Infiniti made a technical masterpiece when it upgraded the old G37 for the current Q50, combining next generation steering with an efficient drivetrain and useful cabin tech features. So I was disappointed to see the newly named Q70 sedan, which received only a few upgrades over its predecessor, the Infiniti M.
The most notable changes for the Q70 over the M are a new long-wheelbase model, a hybrid drivetrain option and online destination search integrated with navigation.
Like its predecessor, the Q70 comes with two engine options, a 3.7-liter V-6 and a 5.6-liter V-8, neither representing significant efficiency or power improvements. The more intriguing engine option is the hybrid, with the same drivetrain as the Q50 Hybrid. Infiniti also makes all-wheel drive an option in the lineup.
A base Q70 model with the V-6 engine goes for $49,850, but the example I drove was the Q70 5.6 L AWD, using the V-8 engine driving all four wheels and having a stretched body, which goes for $67,050 before options. Neither the long wheelbase nor V-8 options are available in the UK or Australia, which have base prices for the Q70 3.7 at £40,565 and AU$68,900.
Bigger is better
Infiniti's M model was its flagship sedan, but it lacked the presence and size to compete with other large sedans such as the Lexus LS and Mercedes-Benz S-class. Even Hyundai one-upped it with the Equus. The long-wheelbase Q70 seems like an attempt to compete in that larger sedan category. The Q70 L is about 6 inches longer than the standard model and, more importantly, gains 5.5 inches of legroom in the back seat. Rear-seat passengers are treated to a big seating area with plenty of space to stretch out their legs.
All that space is a fine thing, but the rear area of the Q70 L lacks much in the way of amenities. There are no tray tables to set down a laptop, no dedicated audio system controls for the car's entertainment system, not even a USB port or a 12-volt power point. This is a bare-bones first-class compartment.
A nice detail carried over from the M to the Q70 L is the white ash wood trim, making a stylish background for the infotainment controls. Unlike the new dual-screen interface in the Q50, the Q70 L gets Infiniti's old infotainment system. And by old I mean this system goes back about five years. The interface is intuitive to use, but Infiniti scatters the buttons a little too freely. Navigation and car information functions sit near a jog dial, while audio source buttons form a row lower on the center stack. Meanwhile, the hands-free phone buttons sit on the steering wheel.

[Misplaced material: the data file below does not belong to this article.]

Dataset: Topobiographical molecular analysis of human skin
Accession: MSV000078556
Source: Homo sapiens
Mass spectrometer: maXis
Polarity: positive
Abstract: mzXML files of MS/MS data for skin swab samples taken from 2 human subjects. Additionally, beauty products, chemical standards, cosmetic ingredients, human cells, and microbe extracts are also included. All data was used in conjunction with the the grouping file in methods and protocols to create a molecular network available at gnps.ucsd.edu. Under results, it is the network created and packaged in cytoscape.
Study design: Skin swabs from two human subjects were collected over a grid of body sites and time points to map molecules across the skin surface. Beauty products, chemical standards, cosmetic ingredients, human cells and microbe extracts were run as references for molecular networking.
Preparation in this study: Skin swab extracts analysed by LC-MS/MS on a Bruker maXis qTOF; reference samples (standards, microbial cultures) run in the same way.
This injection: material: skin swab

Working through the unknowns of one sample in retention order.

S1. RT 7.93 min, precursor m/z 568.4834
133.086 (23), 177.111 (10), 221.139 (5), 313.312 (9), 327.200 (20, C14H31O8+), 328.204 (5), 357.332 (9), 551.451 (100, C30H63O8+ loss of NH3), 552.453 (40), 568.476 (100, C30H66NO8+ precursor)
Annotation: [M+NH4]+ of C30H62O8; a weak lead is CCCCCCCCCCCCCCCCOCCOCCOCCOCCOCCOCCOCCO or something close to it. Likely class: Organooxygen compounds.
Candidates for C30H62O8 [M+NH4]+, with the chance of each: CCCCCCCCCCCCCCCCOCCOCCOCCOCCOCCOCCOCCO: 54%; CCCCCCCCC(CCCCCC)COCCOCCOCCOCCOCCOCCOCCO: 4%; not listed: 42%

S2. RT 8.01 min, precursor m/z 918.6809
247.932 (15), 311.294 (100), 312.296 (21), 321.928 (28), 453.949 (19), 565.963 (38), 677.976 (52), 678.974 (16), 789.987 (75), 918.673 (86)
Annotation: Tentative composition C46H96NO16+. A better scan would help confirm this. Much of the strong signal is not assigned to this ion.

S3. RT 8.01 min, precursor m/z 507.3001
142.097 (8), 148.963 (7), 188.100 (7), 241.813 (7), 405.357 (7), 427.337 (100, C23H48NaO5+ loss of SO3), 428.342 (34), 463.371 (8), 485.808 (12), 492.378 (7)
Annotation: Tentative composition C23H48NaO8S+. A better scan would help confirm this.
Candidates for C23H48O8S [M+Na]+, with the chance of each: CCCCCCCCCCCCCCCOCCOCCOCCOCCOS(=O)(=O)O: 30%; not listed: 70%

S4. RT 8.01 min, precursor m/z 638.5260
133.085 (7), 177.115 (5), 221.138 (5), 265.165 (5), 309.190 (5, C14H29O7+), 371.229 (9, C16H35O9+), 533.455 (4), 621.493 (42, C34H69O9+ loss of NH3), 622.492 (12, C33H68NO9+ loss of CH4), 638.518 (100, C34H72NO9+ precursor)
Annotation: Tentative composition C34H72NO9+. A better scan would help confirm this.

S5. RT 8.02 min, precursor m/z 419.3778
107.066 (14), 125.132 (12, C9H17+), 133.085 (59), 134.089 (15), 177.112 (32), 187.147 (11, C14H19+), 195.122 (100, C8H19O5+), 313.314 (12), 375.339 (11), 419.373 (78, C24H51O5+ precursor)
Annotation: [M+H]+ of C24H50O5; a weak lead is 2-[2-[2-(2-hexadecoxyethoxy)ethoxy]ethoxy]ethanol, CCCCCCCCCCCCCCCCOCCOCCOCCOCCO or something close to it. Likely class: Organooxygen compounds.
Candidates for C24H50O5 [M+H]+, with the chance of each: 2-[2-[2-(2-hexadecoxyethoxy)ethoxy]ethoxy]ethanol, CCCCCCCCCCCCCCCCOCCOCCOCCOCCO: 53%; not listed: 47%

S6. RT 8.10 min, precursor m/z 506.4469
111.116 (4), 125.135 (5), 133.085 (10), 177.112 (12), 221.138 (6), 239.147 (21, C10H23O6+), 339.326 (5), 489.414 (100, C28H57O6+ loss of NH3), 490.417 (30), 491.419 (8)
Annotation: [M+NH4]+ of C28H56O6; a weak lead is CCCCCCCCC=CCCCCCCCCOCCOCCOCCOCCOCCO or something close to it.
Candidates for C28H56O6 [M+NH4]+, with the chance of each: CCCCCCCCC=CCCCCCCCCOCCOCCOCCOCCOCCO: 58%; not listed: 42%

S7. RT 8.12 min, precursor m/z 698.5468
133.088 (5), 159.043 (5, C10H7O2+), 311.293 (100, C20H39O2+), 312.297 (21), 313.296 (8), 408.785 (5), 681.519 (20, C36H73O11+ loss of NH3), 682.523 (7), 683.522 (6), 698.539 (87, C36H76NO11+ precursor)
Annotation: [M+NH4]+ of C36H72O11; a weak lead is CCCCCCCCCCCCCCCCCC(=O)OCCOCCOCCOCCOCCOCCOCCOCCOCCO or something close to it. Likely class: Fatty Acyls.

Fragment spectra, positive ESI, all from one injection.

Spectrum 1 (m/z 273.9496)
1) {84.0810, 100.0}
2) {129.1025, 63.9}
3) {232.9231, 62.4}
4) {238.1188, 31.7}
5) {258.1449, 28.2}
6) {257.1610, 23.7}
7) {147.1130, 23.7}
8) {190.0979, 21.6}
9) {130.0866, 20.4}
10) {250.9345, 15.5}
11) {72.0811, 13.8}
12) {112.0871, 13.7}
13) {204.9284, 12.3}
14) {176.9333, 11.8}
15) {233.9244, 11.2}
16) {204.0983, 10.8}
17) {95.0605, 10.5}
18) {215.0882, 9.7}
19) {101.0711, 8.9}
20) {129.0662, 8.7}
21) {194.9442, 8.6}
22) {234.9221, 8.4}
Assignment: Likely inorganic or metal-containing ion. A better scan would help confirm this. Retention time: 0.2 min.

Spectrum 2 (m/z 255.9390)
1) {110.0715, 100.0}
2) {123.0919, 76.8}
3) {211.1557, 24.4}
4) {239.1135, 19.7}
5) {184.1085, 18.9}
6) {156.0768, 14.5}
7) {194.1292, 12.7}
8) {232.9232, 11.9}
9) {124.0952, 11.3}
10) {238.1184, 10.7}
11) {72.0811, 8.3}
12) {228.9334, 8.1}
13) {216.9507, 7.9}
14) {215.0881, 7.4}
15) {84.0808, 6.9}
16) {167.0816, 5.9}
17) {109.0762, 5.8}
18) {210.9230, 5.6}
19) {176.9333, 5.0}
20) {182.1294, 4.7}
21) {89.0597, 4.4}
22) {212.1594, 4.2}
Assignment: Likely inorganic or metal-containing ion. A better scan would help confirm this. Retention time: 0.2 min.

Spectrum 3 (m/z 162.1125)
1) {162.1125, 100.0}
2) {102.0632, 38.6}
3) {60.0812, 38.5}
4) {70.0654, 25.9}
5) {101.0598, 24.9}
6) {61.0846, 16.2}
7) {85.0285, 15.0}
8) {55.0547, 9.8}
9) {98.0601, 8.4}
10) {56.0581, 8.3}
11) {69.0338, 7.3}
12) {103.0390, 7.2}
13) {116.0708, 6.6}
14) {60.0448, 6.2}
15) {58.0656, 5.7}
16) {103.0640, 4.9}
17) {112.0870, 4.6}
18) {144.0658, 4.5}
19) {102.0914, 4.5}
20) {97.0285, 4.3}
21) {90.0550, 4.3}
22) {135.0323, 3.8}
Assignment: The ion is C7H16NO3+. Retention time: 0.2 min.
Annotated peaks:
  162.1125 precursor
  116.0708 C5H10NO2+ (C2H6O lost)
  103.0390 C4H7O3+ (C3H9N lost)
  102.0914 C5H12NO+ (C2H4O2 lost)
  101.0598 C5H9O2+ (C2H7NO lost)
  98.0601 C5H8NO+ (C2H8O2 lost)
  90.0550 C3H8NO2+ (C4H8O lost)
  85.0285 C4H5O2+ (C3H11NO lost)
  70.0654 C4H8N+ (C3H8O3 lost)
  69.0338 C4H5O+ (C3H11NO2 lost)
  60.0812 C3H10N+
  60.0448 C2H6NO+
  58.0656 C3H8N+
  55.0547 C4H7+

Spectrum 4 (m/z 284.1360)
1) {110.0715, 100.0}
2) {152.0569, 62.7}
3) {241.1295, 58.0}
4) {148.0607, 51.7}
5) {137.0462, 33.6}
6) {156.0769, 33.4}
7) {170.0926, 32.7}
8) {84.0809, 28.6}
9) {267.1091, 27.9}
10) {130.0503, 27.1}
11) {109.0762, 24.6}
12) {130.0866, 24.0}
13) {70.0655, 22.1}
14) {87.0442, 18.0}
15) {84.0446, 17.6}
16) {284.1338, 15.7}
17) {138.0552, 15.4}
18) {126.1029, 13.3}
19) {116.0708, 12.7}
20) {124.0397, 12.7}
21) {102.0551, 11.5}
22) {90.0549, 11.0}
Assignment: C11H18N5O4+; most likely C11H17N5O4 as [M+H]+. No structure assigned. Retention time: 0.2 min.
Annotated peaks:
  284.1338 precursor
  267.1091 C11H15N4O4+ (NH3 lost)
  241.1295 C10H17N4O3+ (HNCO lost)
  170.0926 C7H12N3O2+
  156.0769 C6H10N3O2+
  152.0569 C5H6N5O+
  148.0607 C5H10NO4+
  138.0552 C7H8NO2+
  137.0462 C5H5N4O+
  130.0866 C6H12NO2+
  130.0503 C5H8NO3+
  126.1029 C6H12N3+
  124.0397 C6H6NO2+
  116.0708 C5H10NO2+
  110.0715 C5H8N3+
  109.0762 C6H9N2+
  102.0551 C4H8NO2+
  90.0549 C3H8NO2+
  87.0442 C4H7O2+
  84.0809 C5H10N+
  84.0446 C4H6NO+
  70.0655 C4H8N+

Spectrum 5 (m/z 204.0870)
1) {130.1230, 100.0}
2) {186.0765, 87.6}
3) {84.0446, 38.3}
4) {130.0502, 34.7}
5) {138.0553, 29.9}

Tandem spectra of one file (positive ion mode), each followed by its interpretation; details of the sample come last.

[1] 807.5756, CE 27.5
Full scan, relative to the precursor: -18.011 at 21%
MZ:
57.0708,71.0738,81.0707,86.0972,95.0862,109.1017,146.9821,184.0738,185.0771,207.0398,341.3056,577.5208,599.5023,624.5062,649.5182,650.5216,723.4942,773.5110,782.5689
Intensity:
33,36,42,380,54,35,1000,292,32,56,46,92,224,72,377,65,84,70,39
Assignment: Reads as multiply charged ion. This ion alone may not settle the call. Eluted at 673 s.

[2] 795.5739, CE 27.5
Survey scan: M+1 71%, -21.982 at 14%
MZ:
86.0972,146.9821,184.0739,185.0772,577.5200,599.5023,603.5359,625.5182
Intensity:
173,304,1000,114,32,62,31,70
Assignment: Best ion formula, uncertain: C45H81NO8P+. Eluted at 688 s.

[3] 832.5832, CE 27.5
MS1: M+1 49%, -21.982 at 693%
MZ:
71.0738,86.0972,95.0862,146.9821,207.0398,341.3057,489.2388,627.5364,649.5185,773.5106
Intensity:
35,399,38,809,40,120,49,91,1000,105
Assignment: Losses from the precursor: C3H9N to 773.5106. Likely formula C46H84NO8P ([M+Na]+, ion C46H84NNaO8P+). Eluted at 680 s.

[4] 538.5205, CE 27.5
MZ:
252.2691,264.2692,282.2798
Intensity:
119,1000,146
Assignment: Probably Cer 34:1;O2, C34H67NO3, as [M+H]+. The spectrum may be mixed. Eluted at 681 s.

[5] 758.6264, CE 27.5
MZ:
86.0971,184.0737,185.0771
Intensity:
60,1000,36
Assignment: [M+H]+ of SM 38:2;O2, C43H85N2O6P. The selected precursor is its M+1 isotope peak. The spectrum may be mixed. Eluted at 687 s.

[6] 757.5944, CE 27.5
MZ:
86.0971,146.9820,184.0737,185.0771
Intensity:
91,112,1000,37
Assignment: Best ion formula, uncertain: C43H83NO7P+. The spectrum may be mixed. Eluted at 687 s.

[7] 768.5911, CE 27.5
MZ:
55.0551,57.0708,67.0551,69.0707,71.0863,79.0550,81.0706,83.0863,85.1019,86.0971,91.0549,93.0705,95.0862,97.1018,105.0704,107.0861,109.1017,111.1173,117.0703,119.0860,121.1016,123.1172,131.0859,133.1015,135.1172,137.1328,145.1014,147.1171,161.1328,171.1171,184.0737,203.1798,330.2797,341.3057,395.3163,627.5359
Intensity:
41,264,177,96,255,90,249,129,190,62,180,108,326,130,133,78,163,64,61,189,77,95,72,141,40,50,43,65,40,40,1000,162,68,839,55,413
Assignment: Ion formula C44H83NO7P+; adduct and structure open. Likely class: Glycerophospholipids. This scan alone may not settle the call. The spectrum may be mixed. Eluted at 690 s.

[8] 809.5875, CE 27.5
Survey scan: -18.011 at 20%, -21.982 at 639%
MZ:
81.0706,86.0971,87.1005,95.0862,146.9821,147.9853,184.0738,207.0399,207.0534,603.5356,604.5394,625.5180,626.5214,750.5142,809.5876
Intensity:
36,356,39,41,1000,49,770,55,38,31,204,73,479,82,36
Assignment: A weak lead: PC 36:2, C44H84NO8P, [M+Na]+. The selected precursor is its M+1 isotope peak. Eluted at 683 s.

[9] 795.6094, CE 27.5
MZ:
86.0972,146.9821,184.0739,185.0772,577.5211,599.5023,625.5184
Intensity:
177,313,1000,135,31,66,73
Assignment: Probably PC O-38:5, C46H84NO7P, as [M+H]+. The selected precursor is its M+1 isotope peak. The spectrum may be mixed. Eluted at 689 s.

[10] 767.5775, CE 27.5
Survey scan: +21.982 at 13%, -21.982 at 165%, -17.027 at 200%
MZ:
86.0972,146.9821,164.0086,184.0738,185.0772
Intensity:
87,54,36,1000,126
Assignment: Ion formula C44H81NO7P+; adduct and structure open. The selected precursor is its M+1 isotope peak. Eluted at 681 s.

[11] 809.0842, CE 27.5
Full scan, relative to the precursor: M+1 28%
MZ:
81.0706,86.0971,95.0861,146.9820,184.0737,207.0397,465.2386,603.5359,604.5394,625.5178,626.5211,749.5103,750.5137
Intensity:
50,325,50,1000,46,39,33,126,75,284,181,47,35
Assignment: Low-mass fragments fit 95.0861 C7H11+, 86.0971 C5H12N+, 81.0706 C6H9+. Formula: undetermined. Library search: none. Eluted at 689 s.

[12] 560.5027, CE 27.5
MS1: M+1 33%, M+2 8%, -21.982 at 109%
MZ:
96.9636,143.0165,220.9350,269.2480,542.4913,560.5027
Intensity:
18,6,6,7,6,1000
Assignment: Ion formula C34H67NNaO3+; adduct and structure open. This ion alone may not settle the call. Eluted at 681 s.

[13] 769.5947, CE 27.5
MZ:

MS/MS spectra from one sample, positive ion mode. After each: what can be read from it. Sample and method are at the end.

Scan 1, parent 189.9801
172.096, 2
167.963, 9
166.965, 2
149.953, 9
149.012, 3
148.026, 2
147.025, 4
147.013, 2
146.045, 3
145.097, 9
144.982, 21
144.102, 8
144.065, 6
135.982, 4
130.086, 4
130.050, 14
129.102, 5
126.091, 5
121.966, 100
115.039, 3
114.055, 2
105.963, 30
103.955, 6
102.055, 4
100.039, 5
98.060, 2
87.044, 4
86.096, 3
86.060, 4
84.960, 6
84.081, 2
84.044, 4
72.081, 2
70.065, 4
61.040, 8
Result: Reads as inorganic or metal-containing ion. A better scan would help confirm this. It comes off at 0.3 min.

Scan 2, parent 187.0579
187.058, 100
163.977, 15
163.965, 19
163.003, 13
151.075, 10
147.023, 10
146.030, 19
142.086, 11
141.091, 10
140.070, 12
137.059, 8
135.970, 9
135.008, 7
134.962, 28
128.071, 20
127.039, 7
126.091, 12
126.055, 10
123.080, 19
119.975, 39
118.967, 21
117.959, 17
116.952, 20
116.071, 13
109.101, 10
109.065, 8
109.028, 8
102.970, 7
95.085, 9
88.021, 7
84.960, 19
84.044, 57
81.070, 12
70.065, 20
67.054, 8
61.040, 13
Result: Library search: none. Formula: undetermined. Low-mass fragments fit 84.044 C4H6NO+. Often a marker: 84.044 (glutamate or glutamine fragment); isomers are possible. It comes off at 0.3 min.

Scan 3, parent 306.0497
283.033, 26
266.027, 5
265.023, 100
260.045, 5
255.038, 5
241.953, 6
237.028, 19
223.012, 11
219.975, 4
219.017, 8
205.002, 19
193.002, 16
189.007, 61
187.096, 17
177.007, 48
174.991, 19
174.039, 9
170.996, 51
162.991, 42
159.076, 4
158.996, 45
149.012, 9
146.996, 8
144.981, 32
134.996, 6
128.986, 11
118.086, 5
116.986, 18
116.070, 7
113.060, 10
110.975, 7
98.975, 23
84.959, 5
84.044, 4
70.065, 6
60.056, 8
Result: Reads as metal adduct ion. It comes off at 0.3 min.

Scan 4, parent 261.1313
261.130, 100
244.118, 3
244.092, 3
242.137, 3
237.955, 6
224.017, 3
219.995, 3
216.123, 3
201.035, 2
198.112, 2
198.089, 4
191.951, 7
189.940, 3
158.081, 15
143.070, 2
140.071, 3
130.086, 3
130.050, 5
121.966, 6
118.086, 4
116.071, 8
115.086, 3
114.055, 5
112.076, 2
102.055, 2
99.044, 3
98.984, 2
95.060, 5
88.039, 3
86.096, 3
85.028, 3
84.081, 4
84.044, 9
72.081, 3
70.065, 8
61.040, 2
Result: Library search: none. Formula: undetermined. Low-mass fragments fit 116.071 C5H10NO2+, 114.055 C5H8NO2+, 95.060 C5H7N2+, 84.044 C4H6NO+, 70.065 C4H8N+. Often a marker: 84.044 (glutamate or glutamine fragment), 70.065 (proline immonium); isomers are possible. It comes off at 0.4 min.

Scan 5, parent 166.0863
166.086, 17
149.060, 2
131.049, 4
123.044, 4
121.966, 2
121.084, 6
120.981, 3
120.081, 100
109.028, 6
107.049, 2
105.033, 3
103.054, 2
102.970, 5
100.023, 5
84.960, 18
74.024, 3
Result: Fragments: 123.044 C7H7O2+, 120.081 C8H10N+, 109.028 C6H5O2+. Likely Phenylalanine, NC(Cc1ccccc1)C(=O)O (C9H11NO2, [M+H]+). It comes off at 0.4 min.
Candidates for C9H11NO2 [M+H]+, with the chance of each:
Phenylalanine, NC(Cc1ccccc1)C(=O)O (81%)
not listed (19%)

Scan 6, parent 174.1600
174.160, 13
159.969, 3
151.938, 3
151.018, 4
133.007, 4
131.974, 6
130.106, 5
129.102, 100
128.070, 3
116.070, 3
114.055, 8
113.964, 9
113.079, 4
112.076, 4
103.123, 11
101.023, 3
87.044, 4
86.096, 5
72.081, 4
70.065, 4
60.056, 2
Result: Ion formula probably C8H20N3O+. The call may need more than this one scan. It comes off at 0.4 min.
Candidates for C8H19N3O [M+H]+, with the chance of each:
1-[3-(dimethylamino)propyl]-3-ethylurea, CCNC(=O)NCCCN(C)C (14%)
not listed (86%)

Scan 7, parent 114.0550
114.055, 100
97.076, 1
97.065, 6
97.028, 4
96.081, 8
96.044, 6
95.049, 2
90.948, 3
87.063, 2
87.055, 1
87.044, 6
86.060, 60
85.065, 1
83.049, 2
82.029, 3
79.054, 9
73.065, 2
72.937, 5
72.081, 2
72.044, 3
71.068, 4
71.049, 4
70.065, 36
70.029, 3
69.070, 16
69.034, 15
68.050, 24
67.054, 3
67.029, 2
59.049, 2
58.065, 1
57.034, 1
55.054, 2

Really showing its age, the voice command system prompted me for each part of a street address, making destination entry very tedious. Likewise, traffic integrated with the navigation system only covers highways, and not the more extensive surface street coverage offered by other systems.
After seeing the same old maps and destination interface in the navigation system, I was surprised to find a new destination option, Connected Search. This feature made use of the car's own data connection, letting me type any search term and fairly quickly returning an appropriate list of results.
The Q70 L also makes use of this data connection for telematics, letting an owner see the car's location on a map and check its status with a smartphone app.
Where the Q70 L's infotainment falls behind is with app integration, lacking even Pandora. Instead, audio sources remain conventional, with a CD player, Bluetooth streaming, satellite radio and a USB port for iOS devices and drives. Music plays through a Bose 16-speaker surround-sound system, which includes speakers mounted in the shoulders of the front seats. I don't particularly like surround sound for music playback, but this system sounded very good, with the extra speakers adding subtle depth.
The car's LCD got taken over by a surround-view camera when I put the Q70 L in reverse, or pressed the camera button on the dashboard. This camera system has long been one of Infiniti's strengths, and is a boon when parking or maneuvering this long sedan around obstacles. Along with curbside views, the camera shows a front view and includes trajectory lines for the rear view.